“We intend to use between 1,800 to 2,000 feet,” Nickell said. “Essentially, they could go from 1,000 feet to 1,800 or 2,000 feet and in our eyes, it wouldn’t change the way we are going to lay out the wind farm.”

American Wind energy doesn’t expect to have its application ready for the county during the nine months of the proposed moratorium, Nickell added. As long as there aren’t any dramatic changes in the county’s code, the company expects to submit an application by the end of the year.

“As long as the changes are minor, we don’t expect them to impact us,” Nickell said.

If everything goes smoothly, work could begin by late 2013 or early 2014.

While setbacks are expected to be the main issue during any public hearings, Moore said he also expects to hear from people concerned about wildlife, noise issues and the overall aesthetics of a possible wind farm.

Tuesday’s county board meeting begins at 7 p.m. It will be held in the board chamber on the second floor of the Sangamon County building at Ninth and Monroe streets.

1/22/12 How is this news to anyone? Why are we not surprised? 


via The New York Times, www.nytimes.com

By Erick Litchtblau

January 12, 2012

Amid the revolving door of congressmen-turned-lobbyists, there is nothing particularly remarkable about Mr. Delahunt’s transition, except for one thing. While in Congress, he personally earmarked $1.7 million for the same energy project.

So today, his firm, the Delahunt Group, stands to collect $90,000 or more for six months of work from the town of Hull, on Massachusetts Bay, with 80 percent of it coming from the pot of money he created through a pair of Energy Department grants in his final term in office, records and interviews show.

WASHINGTON — Soon after he retired last year as one of the leading liberals in Congress, former Representative William D. Delahunt of Massachusetts started his own lobbying firm with an office on the 16th floor of a Boston skyscraper. One of his first clients was a small coastal town that has agreed to pay him $15,000 a month for help in developing a wind energy project.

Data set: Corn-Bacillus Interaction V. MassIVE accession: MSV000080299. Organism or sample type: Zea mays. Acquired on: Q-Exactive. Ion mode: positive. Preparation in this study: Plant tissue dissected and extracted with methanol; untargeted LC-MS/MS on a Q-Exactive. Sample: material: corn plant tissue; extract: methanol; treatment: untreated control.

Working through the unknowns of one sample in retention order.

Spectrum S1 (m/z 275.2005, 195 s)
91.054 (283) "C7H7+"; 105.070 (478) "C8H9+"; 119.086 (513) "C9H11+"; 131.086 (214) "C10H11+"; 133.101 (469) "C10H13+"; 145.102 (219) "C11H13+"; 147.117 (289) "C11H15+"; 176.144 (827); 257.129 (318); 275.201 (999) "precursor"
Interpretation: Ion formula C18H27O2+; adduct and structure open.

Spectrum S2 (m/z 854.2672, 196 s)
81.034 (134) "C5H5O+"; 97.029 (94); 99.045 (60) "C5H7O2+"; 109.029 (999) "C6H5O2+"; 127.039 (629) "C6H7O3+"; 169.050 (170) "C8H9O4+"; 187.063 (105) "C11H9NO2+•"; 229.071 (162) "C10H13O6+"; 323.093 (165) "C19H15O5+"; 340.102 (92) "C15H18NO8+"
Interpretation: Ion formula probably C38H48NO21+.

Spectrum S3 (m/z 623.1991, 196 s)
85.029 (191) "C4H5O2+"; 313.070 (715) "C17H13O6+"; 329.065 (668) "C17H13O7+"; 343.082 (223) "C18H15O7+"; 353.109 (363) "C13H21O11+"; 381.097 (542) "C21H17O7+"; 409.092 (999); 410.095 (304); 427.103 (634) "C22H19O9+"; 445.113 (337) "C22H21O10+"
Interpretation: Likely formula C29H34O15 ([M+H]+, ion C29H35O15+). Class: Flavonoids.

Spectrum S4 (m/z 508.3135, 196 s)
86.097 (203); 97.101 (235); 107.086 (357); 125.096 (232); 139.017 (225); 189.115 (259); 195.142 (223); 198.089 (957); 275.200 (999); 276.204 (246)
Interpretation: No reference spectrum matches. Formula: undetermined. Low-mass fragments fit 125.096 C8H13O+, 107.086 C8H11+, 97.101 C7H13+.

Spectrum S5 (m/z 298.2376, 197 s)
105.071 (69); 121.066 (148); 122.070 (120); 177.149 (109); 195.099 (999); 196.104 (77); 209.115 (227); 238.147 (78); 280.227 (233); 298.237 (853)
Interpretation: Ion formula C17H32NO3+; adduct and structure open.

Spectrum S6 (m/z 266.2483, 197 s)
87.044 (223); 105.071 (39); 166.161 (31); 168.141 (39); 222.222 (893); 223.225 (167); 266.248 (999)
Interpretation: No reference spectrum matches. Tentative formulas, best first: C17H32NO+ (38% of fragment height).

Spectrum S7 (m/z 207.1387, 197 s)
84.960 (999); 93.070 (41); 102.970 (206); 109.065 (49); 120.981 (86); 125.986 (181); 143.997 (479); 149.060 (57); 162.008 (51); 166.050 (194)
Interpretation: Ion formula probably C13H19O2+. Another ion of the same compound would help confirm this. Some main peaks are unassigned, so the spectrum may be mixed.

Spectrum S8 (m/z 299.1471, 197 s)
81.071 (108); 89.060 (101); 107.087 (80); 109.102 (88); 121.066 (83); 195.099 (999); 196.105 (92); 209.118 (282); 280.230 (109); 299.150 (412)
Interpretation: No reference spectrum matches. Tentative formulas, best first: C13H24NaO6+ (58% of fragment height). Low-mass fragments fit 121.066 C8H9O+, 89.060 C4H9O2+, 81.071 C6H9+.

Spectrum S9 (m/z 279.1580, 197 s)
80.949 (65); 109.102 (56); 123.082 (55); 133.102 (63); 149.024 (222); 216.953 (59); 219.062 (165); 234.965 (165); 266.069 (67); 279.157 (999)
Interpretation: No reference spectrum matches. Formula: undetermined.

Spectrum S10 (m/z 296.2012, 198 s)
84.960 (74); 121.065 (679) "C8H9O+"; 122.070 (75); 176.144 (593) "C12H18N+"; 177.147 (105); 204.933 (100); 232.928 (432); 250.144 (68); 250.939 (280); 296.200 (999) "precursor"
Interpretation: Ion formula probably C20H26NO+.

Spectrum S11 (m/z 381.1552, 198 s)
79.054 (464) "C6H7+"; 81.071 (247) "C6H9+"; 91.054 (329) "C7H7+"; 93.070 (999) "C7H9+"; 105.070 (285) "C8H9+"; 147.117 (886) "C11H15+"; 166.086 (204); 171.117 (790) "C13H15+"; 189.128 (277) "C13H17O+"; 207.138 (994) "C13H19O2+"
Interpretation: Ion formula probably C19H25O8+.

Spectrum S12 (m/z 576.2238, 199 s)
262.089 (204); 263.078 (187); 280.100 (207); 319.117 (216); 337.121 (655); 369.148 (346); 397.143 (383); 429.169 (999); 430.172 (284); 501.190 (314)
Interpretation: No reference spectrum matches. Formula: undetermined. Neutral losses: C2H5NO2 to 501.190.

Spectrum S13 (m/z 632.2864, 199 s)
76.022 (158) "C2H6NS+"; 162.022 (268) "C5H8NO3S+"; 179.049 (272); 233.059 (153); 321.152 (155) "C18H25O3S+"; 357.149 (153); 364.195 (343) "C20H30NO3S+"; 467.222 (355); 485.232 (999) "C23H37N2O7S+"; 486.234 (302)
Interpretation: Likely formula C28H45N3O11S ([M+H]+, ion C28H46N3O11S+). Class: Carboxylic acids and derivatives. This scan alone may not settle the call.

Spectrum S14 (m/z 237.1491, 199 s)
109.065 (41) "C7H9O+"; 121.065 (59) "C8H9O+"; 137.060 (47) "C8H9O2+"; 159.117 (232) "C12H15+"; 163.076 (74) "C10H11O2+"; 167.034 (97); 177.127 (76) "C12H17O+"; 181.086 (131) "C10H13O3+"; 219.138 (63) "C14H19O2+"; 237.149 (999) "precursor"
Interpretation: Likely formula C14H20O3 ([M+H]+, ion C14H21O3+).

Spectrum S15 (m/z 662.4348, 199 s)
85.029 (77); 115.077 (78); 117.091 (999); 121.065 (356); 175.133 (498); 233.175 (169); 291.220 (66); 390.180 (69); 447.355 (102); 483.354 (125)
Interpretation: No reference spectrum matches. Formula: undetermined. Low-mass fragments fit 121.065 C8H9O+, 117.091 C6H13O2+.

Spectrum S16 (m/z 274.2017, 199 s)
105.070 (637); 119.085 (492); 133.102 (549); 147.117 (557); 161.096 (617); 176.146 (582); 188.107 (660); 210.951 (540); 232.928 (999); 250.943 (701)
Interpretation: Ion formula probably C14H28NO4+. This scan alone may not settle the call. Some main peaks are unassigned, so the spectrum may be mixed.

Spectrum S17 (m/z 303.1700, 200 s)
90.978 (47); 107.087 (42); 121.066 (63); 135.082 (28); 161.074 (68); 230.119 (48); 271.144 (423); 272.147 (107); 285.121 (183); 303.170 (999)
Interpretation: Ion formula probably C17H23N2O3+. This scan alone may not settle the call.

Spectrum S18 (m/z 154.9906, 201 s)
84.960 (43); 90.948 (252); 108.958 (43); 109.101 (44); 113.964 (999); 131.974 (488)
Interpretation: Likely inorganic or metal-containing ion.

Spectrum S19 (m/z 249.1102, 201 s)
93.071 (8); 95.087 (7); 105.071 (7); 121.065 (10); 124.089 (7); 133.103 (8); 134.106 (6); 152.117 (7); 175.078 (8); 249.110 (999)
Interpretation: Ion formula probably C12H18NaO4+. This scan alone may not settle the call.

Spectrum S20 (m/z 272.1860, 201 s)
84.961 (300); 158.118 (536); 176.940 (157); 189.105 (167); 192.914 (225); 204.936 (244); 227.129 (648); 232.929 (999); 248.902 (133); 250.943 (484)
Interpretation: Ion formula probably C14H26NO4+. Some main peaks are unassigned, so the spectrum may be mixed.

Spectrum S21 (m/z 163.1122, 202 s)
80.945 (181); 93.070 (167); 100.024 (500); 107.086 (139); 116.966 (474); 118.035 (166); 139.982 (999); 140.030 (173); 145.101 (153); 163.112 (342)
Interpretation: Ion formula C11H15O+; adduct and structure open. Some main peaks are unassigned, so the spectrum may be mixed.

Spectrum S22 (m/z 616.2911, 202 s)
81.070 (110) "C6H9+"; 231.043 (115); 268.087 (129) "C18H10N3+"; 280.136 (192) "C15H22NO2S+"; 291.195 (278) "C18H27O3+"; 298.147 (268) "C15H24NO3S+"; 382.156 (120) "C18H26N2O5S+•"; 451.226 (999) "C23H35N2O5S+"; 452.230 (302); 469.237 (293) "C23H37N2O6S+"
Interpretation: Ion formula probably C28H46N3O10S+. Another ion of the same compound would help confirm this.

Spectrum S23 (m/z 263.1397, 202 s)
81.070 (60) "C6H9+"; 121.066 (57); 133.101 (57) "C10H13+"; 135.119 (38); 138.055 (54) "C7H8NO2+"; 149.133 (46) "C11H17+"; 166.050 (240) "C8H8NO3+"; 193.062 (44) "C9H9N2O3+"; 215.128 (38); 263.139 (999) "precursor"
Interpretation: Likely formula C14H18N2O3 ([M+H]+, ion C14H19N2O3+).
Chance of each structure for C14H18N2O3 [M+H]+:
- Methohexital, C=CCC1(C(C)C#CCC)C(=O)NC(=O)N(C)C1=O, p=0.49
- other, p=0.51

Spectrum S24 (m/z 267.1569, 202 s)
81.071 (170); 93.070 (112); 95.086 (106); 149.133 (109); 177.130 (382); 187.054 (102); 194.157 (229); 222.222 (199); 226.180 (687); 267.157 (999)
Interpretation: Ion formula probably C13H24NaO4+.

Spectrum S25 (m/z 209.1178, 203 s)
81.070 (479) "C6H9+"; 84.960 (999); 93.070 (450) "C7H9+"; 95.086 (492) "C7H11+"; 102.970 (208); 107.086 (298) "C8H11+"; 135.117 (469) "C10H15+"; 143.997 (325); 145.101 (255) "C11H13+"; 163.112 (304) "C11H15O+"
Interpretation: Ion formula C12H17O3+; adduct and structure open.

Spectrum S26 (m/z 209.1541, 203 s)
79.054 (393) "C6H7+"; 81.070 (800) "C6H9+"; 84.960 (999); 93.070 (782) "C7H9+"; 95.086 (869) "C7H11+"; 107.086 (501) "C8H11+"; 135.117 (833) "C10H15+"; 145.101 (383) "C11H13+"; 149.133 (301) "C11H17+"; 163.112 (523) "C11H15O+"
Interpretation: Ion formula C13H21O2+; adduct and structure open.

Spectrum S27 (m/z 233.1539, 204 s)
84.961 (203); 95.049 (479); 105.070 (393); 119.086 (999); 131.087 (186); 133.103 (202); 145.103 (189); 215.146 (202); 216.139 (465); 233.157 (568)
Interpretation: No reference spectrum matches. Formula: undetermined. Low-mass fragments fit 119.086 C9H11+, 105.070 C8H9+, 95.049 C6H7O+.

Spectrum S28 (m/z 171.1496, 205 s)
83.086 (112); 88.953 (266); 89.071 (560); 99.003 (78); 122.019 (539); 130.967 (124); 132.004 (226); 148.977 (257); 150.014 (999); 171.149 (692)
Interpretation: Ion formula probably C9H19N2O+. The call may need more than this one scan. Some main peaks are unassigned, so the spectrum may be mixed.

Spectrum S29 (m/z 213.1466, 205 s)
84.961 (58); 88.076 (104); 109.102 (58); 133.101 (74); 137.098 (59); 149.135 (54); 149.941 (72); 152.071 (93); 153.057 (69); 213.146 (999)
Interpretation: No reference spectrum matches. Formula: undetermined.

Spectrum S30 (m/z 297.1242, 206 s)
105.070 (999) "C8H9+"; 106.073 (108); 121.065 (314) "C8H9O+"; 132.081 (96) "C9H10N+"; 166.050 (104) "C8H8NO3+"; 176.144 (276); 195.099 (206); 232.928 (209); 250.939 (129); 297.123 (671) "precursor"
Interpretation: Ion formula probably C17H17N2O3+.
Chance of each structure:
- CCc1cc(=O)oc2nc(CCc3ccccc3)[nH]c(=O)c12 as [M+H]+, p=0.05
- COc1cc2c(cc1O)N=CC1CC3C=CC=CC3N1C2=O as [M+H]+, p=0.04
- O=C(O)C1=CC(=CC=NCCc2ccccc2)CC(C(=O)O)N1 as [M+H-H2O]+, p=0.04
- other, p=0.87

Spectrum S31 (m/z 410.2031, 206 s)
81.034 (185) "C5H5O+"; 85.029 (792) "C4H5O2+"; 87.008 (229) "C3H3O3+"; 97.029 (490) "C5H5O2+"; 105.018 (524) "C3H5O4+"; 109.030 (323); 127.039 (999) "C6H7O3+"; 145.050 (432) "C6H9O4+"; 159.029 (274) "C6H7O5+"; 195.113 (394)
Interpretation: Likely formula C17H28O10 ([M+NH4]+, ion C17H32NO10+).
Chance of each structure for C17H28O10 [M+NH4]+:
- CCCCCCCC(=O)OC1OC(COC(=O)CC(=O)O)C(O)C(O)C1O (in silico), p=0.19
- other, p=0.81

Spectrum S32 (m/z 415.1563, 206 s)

Amid the revolving door of congressmen-turned-lobbyists, there is nothing particularly remarkable about Mr. Delahunt’s transition, except for one thing. While in Congress, he personally earmarked $1.7 million for the same energy project.

So today, his firm, the Delahunt Group, stands to collect $90,000 or more for six months of work from the town of Hull, on Massachusetts Bay, with 80 percent of it coming from the pot of money he created through a pair of Energy Department grants in his final term in office, records and interviews show.

Experts in federal earmarking — a practice of financing pet projects that has been forsaken by many members of Congress as a toxic symbol of political abuse — said they could not recall a case in which a former lawmaker stood to benefit so directly from an earmark he had authorized. Mr. Delahunt’s firm is seeking a review of the arrangement from the Energy Department.

Mr. Delahunt’s work for the town raises legal and ethical questions, mainly because of federal restrictions on the use of federal funds for lobbying, several legal experts said.

Beyond the town of Hull, Mr. Delahunt’s clients include at least three others who received millions of dollars in federal aid with his direct assistance while he was in Congress, records show.

Mr. Delahunt declined repeated requests for an interview last week. In a statement released through his office on Friday, he also declined to respond to specific questions about his work, but said: “I want to be clear — I have no federal lobbying relationship with any past or current client. I have not lobbied anyone in Washington since leaving Congress.